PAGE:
- Digital Summit
Access all Integrative Practitioner content -- unrestricted.
Memberships will automatically renew on an annual basis until cancelled. By becoming a member, you will be subscribed to the Integrative Practitioner Update, Integrative Practitioner's digital newsletter. You can unsubscribe at any time.
The human gastrointestinal system plays a key role in disease and in health. The human microbiome is engaged in a myriad of metabolic, nutritional, and immune processes. In addition, studies increasingly suggest that an individual's gut microflora composition and activity influence both host resiliency and conversely disease development.
This presentation will review the development of the concept of nutrigenomics from the announcement of the decoding of the human genome in 2000 to developments in the field in 2016.
Brain Function can now be visualized in the primary care clinic setting using
The lecture will contain information about relative statistics and epidemiology of head injury. The updated information physiology will be included at this time. Within this information will include dietary, nutrient, medicinal, and functional treatment issues and information that will be in a study that we have conducted on this topic.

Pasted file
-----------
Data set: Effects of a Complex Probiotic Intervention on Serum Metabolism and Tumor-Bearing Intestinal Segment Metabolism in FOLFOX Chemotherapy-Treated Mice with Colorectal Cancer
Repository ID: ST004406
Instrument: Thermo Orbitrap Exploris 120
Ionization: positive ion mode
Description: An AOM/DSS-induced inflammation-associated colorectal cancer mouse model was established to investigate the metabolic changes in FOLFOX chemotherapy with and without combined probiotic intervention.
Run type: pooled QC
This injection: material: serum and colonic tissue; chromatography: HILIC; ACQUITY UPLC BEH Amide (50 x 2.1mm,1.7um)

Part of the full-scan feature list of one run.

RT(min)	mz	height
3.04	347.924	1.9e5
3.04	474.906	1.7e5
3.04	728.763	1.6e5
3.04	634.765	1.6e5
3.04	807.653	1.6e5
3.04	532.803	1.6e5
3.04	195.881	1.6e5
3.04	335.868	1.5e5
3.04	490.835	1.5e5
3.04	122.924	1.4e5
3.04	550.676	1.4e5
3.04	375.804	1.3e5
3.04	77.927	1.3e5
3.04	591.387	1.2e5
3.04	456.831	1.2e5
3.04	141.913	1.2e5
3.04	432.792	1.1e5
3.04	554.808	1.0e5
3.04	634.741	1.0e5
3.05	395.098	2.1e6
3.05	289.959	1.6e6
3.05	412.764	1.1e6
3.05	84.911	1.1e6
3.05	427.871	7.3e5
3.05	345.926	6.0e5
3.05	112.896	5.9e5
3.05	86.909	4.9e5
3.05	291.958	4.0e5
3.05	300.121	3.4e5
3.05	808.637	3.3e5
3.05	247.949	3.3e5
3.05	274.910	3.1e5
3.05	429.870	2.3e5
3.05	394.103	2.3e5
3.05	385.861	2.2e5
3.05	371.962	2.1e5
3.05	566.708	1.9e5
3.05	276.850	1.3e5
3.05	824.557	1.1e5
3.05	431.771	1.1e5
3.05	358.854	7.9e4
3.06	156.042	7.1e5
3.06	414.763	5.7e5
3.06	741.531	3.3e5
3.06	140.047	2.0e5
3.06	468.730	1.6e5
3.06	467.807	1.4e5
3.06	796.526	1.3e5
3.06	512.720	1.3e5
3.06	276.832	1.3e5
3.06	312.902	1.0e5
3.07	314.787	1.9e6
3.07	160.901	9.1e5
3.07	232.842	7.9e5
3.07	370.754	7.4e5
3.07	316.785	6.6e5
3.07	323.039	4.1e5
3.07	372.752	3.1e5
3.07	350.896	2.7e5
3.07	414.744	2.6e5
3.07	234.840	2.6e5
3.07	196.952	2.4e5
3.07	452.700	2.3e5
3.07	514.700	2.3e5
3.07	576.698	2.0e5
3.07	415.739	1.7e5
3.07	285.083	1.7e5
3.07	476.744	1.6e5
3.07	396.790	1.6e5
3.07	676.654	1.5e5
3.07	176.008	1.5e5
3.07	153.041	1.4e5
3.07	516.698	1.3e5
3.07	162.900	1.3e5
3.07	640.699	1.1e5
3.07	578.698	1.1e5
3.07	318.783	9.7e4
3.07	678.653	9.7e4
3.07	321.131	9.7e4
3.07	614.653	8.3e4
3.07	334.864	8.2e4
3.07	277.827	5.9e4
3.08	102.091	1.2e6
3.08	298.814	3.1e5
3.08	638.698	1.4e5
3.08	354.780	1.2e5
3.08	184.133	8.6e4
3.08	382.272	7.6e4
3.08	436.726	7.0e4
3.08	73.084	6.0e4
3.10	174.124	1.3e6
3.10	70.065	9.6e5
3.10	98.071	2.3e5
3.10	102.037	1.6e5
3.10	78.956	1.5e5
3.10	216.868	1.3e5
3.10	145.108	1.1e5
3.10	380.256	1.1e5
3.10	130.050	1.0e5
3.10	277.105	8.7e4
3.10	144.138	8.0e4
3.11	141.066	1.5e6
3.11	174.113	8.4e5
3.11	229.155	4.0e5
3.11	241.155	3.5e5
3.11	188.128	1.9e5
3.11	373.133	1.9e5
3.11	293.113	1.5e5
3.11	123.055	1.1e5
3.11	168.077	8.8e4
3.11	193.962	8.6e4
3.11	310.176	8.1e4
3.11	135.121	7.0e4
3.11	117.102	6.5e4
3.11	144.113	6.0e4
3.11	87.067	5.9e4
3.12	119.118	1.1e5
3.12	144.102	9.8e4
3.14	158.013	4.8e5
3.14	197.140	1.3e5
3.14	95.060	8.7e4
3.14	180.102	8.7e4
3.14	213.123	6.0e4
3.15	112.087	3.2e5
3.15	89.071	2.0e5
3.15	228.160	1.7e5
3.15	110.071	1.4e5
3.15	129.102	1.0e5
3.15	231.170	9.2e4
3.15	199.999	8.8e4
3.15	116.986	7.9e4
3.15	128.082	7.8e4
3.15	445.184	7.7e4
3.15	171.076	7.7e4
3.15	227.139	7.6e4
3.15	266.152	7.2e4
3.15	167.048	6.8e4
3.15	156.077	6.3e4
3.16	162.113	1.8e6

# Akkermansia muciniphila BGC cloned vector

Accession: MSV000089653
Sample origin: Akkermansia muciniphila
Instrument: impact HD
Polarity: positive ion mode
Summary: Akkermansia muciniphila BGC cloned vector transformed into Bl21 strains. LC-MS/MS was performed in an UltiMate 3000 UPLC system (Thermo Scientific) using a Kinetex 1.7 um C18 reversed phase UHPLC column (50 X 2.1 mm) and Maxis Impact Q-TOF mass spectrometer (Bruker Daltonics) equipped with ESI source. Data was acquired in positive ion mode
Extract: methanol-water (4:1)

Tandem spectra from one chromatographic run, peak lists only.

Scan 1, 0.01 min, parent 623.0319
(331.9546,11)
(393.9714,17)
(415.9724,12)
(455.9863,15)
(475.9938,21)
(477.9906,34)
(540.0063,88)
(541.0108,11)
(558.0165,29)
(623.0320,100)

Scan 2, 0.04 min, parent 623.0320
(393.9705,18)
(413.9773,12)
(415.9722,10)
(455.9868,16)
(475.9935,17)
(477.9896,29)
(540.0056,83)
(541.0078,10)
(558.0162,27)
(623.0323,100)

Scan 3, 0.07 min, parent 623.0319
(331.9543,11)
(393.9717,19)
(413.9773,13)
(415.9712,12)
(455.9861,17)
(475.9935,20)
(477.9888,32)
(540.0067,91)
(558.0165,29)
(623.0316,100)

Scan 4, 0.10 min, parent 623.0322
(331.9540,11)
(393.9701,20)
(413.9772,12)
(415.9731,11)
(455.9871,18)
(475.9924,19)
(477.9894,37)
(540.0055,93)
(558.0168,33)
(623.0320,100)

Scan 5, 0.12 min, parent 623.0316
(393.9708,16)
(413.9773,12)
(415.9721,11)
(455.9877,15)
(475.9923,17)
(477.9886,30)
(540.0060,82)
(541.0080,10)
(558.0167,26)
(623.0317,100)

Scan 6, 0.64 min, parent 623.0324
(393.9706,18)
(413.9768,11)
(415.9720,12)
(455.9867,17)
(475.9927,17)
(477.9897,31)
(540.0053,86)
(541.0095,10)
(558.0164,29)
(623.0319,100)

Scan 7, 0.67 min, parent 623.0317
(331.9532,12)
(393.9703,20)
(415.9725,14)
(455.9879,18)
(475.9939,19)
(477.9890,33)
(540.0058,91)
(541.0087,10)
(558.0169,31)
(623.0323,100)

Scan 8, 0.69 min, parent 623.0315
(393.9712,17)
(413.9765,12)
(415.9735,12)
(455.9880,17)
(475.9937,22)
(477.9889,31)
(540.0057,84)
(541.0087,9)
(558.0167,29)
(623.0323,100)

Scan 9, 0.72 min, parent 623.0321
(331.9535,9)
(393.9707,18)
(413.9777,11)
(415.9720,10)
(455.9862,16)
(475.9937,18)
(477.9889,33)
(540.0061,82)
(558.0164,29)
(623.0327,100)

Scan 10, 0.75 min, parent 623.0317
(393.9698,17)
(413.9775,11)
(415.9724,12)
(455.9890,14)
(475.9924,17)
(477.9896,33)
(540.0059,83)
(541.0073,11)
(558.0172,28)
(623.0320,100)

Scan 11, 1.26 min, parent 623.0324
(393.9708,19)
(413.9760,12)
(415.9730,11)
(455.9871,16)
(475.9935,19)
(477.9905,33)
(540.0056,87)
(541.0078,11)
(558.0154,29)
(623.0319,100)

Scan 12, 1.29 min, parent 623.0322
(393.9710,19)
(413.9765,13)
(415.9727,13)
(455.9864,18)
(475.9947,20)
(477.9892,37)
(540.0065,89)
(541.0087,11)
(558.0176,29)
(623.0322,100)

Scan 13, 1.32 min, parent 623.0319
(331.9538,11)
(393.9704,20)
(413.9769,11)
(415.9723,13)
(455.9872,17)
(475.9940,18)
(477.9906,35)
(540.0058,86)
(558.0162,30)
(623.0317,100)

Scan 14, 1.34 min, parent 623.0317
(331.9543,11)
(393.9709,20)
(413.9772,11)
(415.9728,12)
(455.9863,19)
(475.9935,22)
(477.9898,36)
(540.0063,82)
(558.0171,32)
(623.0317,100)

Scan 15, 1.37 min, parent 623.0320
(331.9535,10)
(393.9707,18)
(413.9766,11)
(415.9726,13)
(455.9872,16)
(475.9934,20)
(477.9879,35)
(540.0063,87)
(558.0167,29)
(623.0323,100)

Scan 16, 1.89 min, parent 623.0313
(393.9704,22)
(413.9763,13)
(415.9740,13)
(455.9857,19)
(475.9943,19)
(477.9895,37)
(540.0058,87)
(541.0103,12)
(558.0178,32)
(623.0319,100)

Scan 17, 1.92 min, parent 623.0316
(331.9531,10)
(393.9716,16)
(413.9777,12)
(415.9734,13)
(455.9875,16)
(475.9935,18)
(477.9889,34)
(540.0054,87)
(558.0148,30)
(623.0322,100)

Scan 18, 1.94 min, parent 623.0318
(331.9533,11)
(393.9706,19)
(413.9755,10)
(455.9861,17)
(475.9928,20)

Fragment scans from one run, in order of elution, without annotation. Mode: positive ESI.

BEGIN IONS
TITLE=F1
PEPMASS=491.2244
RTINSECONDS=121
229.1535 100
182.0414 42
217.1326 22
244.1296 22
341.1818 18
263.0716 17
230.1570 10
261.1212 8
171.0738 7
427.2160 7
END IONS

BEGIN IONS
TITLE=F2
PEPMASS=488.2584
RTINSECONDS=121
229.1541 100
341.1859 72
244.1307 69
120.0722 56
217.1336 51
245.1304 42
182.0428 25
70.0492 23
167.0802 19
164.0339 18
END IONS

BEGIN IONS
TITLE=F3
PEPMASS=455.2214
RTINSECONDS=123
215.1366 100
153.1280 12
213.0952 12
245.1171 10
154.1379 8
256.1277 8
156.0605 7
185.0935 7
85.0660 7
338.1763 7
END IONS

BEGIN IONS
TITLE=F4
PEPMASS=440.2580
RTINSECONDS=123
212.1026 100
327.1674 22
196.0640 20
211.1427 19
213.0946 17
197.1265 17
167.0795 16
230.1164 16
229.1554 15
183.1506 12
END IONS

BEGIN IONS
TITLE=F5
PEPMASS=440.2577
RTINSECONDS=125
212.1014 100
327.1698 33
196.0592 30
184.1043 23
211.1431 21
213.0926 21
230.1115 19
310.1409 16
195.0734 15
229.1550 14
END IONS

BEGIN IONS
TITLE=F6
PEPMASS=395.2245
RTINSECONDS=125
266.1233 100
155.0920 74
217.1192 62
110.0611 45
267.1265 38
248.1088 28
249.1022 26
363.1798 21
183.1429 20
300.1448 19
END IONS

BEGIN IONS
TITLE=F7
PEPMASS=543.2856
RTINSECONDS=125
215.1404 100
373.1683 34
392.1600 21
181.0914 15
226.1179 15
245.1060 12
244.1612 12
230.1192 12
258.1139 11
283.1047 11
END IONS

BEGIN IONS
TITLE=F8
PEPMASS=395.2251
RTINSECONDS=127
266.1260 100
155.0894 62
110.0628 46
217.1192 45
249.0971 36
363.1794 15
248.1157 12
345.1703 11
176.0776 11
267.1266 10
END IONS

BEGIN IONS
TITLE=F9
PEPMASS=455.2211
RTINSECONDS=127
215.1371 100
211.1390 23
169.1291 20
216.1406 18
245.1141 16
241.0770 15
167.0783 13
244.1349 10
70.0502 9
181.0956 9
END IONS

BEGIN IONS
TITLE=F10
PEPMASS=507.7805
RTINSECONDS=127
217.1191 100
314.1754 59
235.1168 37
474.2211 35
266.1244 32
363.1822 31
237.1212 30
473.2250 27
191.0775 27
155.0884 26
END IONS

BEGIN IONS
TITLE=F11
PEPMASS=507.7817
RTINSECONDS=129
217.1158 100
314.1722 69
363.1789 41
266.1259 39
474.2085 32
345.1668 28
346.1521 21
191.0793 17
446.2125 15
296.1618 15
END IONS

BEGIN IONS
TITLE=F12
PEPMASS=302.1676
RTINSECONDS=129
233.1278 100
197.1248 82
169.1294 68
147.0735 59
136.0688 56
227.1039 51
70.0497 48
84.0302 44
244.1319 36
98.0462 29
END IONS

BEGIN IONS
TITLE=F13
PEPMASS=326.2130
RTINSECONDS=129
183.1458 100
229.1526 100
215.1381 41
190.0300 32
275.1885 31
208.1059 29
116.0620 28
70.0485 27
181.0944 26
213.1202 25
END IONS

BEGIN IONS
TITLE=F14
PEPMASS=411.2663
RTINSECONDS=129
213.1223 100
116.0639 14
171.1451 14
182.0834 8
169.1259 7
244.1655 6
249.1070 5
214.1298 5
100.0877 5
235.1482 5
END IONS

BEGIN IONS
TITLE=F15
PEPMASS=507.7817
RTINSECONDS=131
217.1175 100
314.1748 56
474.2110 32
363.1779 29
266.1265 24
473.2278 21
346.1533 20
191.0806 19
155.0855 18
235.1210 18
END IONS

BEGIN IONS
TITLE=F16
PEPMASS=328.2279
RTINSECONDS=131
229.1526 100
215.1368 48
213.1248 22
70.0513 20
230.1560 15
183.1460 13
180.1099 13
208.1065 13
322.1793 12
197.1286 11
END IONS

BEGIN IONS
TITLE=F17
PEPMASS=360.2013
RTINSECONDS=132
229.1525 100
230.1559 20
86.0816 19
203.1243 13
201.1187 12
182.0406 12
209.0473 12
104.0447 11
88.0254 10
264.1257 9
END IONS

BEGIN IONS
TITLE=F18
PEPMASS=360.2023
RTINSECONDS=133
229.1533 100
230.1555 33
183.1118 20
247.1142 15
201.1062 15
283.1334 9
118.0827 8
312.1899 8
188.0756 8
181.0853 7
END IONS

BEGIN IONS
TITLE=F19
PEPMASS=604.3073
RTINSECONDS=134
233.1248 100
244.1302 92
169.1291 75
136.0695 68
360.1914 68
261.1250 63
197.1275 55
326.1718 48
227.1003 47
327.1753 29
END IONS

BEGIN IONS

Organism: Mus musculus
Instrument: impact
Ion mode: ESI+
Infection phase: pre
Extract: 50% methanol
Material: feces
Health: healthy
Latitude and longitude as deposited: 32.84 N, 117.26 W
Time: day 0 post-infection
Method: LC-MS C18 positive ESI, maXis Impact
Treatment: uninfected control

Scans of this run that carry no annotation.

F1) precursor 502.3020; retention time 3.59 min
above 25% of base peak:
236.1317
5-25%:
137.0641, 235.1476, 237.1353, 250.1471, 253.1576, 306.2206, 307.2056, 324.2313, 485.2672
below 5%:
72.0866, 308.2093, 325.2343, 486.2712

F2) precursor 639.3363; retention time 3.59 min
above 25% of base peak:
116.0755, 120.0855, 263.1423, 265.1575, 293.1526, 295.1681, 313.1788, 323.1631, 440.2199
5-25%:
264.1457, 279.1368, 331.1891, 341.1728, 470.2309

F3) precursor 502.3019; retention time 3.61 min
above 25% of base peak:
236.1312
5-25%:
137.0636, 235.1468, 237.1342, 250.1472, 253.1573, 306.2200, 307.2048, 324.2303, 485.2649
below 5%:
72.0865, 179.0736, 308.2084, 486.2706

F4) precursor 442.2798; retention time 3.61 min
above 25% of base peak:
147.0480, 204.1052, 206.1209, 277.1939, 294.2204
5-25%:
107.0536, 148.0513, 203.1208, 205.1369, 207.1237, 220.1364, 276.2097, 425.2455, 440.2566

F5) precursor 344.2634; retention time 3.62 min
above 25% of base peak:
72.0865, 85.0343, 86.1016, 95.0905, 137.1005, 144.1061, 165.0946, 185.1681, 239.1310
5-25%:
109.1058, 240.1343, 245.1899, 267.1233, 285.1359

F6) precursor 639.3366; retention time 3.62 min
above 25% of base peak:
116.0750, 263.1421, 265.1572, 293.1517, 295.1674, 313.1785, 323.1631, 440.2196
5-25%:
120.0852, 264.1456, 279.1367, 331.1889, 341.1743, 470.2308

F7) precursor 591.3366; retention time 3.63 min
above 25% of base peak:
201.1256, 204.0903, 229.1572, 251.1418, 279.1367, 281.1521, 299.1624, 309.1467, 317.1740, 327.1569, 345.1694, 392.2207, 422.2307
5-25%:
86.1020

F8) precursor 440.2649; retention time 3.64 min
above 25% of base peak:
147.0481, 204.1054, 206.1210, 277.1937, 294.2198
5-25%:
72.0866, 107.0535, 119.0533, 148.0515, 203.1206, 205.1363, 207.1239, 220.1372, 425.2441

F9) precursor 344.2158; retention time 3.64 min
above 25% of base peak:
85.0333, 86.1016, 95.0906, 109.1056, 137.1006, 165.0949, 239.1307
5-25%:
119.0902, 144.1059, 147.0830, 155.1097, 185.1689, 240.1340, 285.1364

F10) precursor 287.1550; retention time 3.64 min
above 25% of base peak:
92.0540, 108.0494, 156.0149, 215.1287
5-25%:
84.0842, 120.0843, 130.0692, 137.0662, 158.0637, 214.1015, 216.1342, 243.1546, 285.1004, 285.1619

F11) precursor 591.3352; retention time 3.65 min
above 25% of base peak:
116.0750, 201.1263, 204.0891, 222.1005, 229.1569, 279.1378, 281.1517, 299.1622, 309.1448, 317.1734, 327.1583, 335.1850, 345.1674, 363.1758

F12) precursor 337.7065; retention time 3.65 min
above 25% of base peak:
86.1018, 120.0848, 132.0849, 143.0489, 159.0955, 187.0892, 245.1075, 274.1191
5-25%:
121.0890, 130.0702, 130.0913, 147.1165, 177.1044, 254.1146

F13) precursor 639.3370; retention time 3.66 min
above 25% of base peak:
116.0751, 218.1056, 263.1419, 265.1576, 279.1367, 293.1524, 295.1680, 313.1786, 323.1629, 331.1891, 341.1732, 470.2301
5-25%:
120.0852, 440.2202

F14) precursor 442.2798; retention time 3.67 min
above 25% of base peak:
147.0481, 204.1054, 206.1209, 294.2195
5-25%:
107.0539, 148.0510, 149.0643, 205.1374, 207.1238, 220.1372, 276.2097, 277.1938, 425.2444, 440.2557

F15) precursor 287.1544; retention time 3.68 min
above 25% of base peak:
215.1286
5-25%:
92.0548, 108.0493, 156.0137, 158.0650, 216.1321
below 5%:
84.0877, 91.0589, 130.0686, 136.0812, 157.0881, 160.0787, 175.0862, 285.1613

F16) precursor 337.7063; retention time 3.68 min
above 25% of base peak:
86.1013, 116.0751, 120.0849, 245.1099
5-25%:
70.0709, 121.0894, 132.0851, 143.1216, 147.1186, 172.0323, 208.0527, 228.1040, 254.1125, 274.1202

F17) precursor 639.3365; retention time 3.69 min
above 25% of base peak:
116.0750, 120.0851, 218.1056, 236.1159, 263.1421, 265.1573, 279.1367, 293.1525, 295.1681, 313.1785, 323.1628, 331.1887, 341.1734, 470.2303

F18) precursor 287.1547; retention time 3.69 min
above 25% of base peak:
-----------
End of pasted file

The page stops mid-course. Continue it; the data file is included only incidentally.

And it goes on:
Marketing can be a controversial subject in the integrative healthcare community. Inherently, practitioners may bristle at the very notion that practicing integrative medicine requires a marketing strategy, seeing integrative practice as more of a clinical and spiritual endeavor. Some may think that clinical excellence alone is sufficient, or they will figure out their path as they go along. Many are hesitant to engage in marketing, as we do not want to dilute our image of skillful clinicians by being mislabeled as a salesperson. The reality is that any type of medical practice has to be sustainable, scalable, and financially responsible. If you observe the way the most successful practices market their services, you
This lecture will describe the myths and truths about iodine. Iodine levels have fallen across the U.S. over the last 40 years. These falling levels could explain the epidemic of endocrine disorders including problems with the thyroid, ovary, uterus, breast, prostate, and pancreatic tissue.